As a seasoned builder, I’ve known for a long time that a home is much more than the sum of its parts. Smiles, laughs and lullabies greatly outweigh bricks and beams. I’ve always known that it’s not just mortar that holds a house together; every hushed late night laugh, every birthday candle and every Cheerio tossed by a toddler are all indispensable components of what we call “home.
Sometimes, the way forward is the way back. Our grandparents may not have known it at the time, but the fact that they had no other choice but to grow up eating locally grown food probably did wonders for their health, the local economy and the environment.
I can’t even begin to express how lucky I am to have spent my childhood in Southwestern Ontario. I got to play in four vividly distinct seasons. In the winter, my mom would bundle me up tightly in layer after layer before letting me run outside to build snow forts with my friends. I remember pausing before crawling in to my newly made fort for the first time, just to admire it from behind my frosty breath lingering in the crisp winter air.
With its use of solar power and new technologies, Sifton Properties’ West 5 project is being described as one of the most advanced in the world.
Growing up, if we wanted to go somewhere, we’d have to walk or ride our bikes. My friends and I used to walk to school each day, rain or shine, and ride our bikes to the park or to the corner store if our parents sent us out on errands. Some of my best childhood memories are of the jokes and stories my friends and I would tell and the adventures we’d find ourselves in on our way to and from the park.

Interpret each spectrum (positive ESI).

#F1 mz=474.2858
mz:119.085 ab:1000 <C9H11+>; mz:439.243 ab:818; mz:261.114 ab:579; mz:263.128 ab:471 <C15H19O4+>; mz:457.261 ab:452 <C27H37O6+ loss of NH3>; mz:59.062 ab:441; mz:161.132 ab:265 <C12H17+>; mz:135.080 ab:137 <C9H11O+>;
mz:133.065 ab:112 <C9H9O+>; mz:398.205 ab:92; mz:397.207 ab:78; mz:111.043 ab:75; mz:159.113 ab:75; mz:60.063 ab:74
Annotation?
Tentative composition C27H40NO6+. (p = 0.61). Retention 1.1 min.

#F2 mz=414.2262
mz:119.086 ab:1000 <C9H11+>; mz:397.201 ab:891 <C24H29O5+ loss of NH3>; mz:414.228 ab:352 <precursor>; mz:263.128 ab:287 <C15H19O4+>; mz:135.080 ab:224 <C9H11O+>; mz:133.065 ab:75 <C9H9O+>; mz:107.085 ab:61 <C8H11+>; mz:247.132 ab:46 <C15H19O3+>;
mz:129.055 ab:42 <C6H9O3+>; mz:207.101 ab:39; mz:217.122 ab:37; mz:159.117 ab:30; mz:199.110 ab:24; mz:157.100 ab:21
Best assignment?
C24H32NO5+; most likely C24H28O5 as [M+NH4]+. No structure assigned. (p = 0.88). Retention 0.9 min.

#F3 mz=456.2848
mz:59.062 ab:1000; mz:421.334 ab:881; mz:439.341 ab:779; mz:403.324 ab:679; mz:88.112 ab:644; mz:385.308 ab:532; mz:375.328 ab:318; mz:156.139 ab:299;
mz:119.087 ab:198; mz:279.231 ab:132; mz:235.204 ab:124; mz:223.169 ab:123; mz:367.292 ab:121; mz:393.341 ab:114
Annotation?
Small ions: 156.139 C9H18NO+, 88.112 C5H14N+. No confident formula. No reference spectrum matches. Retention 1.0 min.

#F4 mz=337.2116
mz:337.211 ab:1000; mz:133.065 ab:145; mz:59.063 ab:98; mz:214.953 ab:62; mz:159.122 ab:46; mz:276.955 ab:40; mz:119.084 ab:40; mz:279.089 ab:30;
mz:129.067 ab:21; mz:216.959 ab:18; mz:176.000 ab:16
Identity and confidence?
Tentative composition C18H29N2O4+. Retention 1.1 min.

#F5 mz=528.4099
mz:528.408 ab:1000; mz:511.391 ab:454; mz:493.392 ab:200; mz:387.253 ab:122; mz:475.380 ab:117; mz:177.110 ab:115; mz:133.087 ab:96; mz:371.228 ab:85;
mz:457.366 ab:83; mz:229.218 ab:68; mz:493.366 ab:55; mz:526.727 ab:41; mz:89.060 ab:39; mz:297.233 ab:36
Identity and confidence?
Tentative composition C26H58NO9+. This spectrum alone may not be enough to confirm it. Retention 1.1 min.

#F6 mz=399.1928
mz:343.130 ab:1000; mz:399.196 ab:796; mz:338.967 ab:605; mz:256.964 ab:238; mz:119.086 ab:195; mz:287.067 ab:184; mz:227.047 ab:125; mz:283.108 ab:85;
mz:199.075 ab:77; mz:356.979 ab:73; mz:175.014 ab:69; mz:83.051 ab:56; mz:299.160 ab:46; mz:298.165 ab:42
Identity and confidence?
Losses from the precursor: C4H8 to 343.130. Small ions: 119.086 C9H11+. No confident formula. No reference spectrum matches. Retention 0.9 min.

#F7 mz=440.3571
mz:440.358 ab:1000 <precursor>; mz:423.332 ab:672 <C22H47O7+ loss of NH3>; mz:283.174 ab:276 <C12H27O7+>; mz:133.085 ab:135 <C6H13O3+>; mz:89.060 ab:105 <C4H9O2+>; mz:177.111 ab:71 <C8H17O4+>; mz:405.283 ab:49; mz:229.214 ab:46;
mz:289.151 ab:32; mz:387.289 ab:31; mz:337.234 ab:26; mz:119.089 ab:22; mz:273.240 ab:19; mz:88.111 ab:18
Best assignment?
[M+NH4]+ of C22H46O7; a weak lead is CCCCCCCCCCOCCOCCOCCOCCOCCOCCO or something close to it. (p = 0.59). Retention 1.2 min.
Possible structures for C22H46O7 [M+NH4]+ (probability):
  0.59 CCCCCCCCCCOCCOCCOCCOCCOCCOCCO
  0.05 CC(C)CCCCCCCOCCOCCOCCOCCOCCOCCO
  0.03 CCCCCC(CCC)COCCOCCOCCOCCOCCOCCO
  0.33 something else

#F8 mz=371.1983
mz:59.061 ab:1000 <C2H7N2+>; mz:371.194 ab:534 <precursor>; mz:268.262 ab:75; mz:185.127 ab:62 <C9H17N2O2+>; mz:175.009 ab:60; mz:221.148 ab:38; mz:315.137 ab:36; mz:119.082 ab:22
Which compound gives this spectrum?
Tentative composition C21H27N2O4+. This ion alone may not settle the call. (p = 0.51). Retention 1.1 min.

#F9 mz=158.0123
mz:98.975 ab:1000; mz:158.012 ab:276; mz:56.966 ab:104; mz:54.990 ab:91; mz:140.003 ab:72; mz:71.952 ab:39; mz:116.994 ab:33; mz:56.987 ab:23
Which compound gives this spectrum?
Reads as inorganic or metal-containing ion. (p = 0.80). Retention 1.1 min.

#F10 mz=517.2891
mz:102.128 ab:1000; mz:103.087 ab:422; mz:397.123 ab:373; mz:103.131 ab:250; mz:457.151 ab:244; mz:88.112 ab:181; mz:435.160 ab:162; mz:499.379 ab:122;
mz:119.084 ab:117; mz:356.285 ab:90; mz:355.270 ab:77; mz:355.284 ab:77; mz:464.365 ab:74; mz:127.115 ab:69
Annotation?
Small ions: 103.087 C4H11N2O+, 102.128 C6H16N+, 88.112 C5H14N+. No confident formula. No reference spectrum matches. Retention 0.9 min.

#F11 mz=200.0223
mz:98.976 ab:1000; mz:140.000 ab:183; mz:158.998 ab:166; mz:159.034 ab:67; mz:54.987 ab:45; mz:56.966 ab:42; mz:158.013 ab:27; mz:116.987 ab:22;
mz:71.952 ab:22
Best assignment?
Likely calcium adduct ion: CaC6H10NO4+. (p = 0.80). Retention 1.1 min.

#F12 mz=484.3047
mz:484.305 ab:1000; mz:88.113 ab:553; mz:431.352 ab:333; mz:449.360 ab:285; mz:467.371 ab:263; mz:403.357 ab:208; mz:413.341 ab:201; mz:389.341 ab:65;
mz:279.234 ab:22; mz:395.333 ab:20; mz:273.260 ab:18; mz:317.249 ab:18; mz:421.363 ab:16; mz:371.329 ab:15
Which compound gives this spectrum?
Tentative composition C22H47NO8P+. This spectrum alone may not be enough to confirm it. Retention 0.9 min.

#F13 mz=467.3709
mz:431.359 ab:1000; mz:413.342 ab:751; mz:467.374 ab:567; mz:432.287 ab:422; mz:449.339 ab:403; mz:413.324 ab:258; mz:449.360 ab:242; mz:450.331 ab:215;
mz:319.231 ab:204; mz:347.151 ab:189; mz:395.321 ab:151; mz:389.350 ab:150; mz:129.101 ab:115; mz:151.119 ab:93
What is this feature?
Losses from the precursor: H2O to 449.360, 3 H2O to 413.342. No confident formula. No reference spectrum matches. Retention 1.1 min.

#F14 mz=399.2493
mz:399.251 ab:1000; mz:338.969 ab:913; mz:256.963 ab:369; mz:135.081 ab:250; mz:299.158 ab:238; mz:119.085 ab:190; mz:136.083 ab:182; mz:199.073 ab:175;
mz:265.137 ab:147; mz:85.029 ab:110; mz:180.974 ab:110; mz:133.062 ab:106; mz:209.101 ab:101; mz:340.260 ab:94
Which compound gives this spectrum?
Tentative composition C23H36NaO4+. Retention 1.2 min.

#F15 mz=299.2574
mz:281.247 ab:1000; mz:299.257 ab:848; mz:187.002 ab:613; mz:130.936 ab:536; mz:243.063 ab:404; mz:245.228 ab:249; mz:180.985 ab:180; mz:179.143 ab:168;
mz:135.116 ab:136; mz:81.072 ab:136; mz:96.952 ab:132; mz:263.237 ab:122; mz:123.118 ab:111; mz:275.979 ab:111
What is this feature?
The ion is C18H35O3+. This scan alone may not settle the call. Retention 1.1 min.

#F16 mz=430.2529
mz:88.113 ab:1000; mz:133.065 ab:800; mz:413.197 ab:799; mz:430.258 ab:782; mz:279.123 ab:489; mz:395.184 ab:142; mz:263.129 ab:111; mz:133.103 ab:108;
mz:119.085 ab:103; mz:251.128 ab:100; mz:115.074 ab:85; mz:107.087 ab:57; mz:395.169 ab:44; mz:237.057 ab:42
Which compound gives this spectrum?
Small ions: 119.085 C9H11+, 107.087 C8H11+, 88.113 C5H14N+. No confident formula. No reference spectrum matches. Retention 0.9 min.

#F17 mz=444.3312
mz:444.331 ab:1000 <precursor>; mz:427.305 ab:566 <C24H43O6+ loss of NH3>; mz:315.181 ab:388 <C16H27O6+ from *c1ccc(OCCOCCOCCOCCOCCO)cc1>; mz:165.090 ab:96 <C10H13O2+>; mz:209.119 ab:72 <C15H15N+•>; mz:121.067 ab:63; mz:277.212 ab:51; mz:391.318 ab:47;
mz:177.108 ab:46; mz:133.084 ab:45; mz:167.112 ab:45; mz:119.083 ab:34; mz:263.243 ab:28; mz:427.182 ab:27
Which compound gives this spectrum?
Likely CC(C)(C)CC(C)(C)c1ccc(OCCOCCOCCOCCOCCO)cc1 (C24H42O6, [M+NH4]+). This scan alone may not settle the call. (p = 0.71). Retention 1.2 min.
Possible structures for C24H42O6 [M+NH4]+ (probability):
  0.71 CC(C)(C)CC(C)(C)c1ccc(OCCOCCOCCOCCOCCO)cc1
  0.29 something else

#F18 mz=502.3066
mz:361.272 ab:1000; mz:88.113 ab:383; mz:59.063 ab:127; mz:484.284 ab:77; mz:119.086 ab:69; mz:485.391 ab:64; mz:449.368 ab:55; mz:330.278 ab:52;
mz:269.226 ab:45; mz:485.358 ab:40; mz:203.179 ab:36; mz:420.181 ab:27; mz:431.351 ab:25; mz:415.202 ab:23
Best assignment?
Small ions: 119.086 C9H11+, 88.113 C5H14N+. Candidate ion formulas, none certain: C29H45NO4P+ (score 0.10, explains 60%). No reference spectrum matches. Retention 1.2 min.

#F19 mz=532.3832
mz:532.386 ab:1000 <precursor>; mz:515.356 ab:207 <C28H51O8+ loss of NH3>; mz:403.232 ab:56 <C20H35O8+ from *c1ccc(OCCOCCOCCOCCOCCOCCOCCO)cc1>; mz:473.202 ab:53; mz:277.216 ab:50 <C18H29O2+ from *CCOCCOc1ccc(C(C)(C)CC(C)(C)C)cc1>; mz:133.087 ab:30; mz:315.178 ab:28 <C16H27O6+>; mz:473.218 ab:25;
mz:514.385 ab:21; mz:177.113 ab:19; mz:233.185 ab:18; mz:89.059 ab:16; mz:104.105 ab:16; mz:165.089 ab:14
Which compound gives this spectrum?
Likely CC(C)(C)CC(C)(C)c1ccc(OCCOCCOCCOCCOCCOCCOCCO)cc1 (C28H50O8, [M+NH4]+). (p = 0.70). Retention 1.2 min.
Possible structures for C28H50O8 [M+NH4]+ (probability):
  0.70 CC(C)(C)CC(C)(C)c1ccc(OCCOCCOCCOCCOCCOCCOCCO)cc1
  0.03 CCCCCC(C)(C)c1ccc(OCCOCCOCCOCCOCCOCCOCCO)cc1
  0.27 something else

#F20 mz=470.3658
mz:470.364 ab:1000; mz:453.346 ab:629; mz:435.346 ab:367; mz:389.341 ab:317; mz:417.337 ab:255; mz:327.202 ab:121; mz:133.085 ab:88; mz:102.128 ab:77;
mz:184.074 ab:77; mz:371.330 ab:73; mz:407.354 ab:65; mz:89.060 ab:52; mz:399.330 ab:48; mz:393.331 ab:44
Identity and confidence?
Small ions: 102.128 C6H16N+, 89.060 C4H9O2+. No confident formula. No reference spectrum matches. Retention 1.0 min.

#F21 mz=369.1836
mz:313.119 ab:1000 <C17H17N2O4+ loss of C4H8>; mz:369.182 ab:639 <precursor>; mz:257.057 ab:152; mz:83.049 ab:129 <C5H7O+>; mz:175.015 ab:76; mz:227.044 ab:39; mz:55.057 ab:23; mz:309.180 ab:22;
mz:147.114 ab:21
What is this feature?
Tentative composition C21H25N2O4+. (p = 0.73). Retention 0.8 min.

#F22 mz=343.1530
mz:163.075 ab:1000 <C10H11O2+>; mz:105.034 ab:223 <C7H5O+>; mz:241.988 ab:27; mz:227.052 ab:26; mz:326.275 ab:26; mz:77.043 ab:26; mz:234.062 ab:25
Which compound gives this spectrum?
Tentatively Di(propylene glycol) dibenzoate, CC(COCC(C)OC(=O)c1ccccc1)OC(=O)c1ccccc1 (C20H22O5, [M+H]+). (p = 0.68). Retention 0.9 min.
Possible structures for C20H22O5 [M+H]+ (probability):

When I was in grade 10, my geography teacher was kind enough to help us start a recycling program at our school. We were the “Clean Team.” Back then, it was just pop cans, but it was a start. It was our mission to make sure that not a single pop was found in the garbage. We made posters, transformed garbage cans into makeshift recycling bins and made a monthly trip to Zubick’s Scrap Metal to turn our tin into cash.
The Sunday drive has been a long cherished tradition in many families. I remember when my grandparents would squeeze us kids into the back seat for a scenic drive out into the country. We had a favourite spot where we always stopped for homemade ice cream. It was the journey, not the destination. It was telling jokes, playing “I spy”, and racing to eat our double-fudge scoop before it melted on a hot summer’s day.
When I was young, our family had an annual tradition, at the beginning of each spring we would load up the station wagon and drive up to my Uncle’s cottage in Grand Bend. It was sort of our way to say good-bye to winter and hello to more sunshine and fairer weather. The cottage was built in the early 1900’s and it retained a lot of its character and charm throughout the years.
Although we never officially called it “Earth Hour”, our family has a tradition of turning out the house lights, sitting on our front porch. We often looked up to the stars and would compete with each other to see which constellations we could find, the Big Dipper was always the easiest to spot, but my favourite was Draco, the Dragon.
“I’ll meet you by the fountain” was a common statement when I was growing up. When my friends and I went to a movie or out to grab a burger we always met at the “fountain”. Yes, it was a water fountain, but to us it became so much more.